City Council’s Cooperative Meeting

Councilpersons at Las Brisas


The Lamar City Council hosted their La Junta counterparts to an informal luncheon meeting this past Wednesday, March 16th, comparing notes on municipal problems, solutions and opportunities to combine efforts for shared projects.

Lamar Mayor, Kirk Crespin, welcomed the La Junta delegation, saying this would be an opportunity to compare ideas on some future cooperative projects, adding, “Our two cities, while covering a large area, still have small populations compared to the Front Range.  We need to work together to be able to let our voices be heard to develop an impact that will be noticed.”

The meeting had no strict agenda, but included governance cooperation, economic development, regional tourism and infrastructure development.  Other topics included negotiating the homeless situation in both communities, registration of abandoned or empty residential/commercial businesses, reciprocal tourism opportunities, constant hiring of municipal employees and a path of promotion to help retain city workers.

La Junta Mayor, Joseph Ayala, told the gathering this, and similar meetings should help promote long range planning, We’re starting something here that works for forward development, especially after we’ve stepped down from our positions.  This partnership needs to last and not become a one and done scenario.  We need to be able to stay together for the long term.  I’d really like to see some results come from this initial meeting.”

Lamar City Administrator, Rob Evans, said Lamar reviews municipal salary levels every five years, such as the one now underway.  “This internal equity study helps us stay on an equivalent salary basis for employees in similar positions in other communities that have a representative population as Lamar.  We also need to plan on a succession plan where departing employees can be replaced by the ones to follow and train them for a smooth takeover.”

Rick Klein, La Junta City Manager, remarked that several years ago, La Junta residents voted for a 1% sales tax increase that helped generate a $5 raise for municipal employees.  “We found that the state police, CDOT officials and power companies were approaching our departments, trying to entice them to move for automatic pay raises.  One company offered a $19 an hour rate higher than what we were paying!”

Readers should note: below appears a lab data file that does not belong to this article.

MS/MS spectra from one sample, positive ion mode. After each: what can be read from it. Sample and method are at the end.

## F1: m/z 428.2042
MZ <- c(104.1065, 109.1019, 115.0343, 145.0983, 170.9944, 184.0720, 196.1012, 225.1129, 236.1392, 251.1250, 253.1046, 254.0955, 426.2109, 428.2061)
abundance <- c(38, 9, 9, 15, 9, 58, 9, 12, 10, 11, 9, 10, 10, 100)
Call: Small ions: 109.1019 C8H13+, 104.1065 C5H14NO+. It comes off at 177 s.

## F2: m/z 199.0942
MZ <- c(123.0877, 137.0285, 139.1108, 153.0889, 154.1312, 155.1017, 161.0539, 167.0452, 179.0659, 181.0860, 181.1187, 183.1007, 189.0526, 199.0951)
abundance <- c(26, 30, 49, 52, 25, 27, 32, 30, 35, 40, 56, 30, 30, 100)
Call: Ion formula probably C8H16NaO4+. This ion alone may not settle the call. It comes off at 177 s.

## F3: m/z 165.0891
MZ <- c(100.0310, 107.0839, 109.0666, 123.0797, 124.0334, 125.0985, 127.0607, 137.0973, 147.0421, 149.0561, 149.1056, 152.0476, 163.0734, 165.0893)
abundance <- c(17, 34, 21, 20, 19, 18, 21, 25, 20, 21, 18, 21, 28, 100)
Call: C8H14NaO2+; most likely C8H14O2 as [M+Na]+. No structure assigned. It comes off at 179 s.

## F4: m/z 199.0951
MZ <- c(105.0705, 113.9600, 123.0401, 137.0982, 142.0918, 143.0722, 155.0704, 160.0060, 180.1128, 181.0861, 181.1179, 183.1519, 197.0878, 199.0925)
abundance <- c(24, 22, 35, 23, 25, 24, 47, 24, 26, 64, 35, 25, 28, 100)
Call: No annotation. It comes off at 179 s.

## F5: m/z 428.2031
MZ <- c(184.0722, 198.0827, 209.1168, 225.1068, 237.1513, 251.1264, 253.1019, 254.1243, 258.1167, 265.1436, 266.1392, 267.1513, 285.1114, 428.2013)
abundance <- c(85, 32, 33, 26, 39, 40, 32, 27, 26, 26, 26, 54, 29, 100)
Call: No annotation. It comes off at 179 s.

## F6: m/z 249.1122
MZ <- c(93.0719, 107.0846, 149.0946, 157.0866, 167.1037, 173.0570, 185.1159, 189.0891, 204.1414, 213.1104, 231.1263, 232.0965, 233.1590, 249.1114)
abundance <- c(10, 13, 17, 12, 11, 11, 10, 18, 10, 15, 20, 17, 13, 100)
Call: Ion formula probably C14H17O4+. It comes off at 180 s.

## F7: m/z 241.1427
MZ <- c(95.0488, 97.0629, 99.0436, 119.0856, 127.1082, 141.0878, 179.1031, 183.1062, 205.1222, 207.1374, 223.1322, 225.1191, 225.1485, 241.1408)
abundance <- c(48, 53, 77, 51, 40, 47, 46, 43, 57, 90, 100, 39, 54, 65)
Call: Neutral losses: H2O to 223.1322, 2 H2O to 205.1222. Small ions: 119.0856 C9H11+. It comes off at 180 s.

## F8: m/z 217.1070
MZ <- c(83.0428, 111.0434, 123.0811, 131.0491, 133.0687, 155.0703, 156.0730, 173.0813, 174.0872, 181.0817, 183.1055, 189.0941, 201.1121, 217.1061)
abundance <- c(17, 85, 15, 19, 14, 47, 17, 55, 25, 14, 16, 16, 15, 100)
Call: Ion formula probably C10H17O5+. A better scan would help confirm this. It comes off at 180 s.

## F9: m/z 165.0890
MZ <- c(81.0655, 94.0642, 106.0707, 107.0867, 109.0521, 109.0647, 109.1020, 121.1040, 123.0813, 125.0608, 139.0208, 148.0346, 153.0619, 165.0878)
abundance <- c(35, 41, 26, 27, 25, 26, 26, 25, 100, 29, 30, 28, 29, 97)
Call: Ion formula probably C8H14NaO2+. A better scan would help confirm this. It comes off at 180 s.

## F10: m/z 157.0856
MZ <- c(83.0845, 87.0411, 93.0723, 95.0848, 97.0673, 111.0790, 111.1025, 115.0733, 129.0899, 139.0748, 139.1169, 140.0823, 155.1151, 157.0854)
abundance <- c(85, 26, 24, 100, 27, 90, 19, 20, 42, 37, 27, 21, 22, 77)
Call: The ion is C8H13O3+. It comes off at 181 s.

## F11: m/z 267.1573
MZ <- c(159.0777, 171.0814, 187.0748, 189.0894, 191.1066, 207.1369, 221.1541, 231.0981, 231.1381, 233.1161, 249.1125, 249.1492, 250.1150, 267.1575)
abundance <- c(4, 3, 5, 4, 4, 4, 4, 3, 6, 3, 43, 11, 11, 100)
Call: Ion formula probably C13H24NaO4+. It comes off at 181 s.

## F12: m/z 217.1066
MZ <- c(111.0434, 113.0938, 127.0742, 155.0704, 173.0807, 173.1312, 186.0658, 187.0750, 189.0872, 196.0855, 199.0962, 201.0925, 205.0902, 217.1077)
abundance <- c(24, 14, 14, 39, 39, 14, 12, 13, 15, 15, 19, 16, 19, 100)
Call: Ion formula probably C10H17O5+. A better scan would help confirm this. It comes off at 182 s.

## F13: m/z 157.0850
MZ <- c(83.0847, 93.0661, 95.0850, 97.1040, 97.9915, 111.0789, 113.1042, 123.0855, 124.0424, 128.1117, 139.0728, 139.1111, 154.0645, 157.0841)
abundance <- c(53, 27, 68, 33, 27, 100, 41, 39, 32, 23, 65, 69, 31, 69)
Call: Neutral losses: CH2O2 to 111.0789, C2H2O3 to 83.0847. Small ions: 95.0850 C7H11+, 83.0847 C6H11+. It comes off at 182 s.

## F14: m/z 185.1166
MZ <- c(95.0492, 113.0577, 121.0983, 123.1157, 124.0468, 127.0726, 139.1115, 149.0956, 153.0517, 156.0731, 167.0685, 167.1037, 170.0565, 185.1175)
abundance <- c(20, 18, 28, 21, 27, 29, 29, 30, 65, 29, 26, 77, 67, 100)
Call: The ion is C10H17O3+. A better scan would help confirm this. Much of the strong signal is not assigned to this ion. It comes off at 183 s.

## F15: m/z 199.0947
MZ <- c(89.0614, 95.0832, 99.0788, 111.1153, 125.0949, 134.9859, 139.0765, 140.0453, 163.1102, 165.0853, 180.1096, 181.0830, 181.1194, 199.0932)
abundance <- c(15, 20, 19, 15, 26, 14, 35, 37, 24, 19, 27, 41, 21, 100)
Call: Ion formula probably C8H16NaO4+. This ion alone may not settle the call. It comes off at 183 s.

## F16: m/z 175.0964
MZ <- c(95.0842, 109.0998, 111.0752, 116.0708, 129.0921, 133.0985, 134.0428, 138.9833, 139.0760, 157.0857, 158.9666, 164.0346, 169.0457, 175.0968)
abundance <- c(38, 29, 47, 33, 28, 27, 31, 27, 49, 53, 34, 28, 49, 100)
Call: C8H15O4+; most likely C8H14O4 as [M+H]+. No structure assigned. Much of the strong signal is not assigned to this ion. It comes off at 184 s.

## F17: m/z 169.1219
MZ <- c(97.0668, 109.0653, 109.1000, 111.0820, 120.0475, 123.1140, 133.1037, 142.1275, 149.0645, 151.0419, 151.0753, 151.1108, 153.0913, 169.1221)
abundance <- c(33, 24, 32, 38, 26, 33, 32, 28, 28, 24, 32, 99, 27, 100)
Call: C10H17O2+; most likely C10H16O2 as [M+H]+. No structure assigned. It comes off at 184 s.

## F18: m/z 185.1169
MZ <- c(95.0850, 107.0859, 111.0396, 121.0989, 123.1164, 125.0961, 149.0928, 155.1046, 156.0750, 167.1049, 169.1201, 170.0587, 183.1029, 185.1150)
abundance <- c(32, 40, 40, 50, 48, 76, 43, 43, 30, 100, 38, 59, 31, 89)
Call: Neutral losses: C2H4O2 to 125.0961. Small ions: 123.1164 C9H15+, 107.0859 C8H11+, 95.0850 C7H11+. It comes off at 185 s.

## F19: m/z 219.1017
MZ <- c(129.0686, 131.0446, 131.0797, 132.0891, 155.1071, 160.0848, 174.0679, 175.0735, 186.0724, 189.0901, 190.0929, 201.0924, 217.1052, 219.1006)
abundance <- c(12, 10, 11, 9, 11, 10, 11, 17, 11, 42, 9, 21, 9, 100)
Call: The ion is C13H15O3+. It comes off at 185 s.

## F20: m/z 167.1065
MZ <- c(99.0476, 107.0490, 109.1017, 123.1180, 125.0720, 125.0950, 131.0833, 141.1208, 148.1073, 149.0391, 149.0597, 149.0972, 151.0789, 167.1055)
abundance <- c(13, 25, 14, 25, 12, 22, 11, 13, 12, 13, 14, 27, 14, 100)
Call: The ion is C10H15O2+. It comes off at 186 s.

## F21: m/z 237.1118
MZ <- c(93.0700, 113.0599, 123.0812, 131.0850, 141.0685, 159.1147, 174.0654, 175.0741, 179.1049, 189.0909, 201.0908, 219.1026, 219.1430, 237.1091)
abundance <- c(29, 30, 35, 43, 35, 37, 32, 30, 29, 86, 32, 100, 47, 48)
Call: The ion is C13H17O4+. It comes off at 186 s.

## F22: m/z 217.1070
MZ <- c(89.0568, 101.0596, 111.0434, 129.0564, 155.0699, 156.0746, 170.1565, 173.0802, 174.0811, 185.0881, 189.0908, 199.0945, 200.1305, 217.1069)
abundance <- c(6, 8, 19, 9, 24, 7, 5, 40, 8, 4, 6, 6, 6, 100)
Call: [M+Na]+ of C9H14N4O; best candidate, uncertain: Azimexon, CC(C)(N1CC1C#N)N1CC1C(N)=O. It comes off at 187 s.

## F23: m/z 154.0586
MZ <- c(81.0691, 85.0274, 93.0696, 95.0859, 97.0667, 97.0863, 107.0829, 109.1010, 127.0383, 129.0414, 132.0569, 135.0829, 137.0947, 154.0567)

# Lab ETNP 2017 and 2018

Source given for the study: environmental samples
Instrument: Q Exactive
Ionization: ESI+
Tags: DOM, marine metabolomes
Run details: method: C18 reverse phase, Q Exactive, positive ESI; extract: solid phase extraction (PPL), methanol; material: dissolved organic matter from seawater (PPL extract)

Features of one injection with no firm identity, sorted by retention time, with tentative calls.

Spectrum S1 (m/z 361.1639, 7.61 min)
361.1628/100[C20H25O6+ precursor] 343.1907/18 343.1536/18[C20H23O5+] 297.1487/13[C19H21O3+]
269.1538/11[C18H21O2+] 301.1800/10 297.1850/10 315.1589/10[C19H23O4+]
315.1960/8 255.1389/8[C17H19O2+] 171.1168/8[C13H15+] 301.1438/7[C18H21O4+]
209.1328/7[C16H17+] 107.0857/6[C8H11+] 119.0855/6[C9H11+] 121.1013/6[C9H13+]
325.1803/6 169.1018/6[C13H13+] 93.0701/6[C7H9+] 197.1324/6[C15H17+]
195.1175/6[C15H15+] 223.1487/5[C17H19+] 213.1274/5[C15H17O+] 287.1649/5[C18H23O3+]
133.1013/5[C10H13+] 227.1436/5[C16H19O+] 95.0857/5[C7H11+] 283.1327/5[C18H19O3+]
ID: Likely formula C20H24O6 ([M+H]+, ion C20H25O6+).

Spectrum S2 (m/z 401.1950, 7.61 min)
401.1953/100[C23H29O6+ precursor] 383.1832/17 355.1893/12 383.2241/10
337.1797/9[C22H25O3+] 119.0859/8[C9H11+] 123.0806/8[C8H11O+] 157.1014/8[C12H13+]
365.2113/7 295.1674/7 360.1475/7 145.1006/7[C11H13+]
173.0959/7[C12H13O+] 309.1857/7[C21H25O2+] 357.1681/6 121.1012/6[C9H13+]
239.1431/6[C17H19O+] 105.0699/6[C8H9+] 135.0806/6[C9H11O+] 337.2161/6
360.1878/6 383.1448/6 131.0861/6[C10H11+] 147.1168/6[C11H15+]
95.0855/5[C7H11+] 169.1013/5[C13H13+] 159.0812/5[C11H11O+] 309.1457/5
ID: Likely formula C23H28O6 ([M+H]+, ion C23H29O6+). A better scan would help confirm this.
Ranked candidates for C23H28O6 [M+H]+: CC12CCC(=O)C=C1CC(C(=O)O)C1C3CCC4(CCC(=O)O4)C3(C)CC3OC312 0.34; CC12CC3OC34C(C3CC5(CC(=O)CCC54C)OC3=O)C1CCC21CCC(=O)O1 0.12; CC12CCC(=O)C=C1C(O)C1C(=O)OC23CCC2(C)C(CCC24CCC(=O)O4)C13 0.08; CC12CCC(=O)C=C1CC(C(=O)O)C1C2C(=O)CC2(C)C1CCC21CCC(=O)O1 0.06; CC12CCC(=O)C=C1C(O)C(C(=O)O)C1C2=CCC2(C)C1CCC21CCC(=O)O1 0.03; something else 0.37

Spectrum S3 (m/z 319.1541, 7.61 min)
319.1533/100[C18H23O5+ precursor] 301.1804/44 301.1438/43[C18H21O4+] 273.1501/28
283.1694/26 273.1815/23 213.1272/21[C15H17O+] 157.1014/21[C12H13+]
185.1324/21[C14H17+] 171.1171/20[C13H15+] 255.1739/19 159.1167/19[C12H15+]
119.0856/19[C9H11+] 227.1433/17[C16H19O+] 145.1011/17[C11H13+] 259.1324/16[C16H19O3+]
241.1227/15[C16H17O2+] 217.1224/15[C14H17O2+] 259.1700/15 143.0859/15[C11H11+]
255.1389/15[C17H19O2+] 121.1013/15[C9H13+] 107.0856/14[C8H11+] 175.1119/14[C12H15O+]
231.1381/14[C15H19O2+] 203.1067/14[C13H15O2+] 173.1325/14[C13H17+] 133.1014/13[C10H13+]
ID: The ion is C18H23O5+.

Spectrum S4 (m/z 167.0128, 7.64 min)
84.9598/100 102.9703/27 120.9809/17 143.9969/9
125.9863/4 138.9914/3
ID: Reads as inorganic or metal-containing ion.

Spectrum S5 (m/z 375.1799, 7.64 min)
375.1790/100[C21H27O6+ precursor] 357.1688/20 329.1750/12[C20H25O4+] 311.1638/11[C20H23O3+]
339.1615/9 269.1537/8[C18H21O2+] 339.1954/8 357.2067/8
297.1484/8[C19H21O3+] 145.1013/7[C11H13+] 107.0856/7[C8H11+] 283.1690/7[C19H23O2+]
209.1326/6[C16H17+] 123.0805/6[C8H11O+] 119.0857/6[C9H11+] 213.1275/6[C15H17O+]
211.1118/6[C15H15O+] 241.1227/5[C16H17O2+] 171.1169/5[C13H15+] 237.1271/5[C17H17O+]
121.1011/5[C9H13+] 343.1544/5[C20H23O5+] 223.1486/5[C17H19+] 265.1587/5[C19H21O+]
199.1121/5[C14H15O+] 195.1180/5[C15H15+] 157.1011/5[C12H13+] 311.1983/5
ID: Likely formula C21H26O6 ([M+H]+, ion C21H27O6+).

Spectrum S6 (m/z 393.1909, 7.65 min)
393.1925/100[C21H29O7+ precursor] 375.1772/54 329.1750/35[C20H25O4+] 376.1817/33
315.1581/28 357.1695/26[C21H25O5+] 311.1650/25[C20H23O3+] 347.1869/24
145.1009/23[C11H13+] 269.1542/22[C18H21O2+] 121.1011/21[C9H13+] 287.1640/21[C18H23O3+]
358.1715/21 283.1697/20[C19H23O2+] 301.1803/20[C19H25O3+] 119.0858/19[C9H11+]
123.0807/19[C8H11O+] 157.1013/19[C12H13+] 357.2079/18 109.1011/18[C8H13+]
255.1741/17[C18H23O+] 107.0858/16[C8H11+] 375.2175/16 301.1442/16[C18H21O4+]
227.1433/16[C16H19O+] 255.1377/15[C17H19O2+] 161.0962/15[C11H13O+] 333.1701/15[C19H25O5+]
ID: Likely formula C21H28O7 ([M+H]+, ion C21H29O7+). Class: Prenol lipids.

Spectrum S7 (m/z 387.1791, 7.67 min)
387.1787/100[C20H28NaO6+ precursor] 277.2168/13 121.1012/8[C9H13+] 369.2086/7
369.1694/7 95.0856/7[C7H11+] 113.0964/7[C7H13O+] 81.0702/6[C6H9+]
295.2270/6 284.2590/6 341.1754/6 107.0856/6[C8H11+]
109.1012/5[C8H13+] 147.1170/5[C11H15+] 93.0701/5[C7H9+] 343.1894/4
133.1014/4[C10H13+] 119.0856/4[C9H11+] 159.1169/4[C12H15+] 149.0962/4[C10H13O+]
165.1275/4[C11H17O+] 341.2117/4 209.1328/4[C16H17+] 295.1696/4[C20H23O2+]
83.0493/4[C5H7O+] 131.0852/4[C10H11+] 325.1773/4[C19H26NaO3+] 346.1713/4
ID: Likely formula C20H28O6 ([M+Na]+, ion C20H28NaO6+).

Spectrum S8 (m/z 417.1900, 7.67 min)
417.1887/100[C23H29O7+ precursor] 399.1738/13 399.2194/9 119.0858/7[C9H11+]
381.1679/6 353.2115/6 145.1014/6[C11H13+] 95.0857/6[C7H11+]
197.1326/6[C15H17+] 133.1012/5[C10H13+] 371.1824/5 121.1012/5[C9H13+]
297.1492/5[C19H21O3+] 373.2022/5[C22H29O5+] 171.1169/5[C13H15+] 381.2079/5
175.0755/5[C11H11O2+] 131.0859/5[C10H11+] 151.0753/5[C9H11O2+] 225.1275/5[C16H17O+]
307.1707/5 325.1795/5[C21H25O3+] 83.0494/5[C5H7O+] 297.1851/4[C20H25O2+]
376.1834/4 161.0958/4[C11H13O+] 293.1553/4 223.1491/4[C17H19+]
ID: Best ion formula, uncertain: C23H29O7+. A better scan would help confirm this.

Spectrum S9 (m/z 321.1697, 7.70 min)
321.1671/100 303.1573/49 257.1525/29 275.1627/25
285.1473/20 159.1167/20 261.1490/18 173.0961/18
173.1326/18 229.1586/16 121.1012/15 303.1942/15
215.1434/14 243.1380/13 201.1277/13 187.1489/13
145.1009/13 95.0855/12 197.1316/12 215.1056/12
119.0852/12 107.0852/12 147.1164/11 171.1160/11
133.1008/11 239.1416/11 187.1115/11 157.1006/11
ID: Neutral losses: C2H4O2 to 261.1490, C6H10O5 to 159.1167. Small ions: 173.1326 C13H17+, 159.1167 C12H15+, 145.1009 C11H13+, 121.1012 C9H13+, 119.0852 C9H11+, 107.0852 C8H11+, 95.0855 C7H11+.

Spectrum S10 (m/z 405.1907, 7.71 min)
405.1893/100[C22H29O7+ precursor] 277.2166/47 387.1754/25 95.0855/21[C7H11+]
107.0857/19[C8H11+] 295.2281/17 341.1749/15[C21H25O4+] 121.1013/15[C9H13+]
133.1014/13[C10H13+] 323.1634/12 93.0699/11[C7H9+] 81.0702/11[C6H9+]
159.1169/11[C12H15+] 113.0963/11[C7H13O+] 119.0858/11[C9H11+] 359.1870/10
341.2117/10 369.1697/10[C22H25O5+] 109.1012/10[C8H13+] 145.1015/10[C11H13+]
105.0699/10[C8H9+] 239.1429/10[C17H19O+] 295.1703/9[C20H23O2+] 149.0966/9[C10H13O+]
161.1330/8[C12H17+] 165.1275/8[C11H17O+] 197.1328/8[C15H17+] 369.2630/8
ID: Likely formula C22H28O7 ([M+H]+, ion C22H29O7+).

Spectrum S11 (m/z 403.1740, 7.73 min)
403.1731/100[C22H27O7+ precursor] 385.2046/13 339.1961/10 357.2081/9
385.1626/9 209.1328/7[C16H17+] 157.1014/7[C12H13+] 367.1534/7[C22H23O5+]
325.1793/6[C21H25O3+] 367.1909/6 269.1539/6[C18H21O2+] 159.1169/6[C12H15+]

Mayor Crespin admitted that a tax hike is a hard sell in Lamar.  “A couple of years ago, in order to help fund our ambulance service, we tried and failed to have a 0.25% tax increase passed by Lamar voters. The council and department heads try to run as tight a budget as we can.”

Both cities are working to correct a situation of houses and businesses that lay dormant.  Lamar is developing an ordinance requiring property owners to register with the city and provide a plan for future development, whether putting a home or business on the open market or planning upgrades for future use or sales.  La Junta, according to Klein, has a dormant fee for unused properties.

Lamar councilman, Mike Bellomy, asked how La Junta deals with utilities for empty houses, inquiring if a property has been empty for over a year, if code enforcement or other agency, provides an inspection of the premises before restoring water and power.

Both councils will explore cost-sharing ventures for items such as heavy-duty equipment rentals or for bulk fertilizer purchases from suppliers for a lower rate.  Affordable housing is another common element, especially when both communities are trying to foster business expansion and development when there are no houses on the market in an attainable price range.  Lamar Community College and Otero Junior College are participating in the State Attorney General’s Coepper Project where the school’s building trades students refurbish abandoned houses to sell to the general public and repurpose those proceeds to other local houses in need.

Regarding tourism attraction, Prowers County offers a long-lived High Plains Snow Goose Festival every February during migrating season and closer to the ground, La Junta is development a similar event, but focusing on the annual tarantula migration in the fall.  That event is set for October 8th.

Following the buffet luncheon, both councils took a bus tour to showcase some of the economic and infrastructure improvements around Lamar.
By Russ Baldwin









Filed Under: City of LamarConsumer IssuesCountyEmploymentFeaturedTourismUtilities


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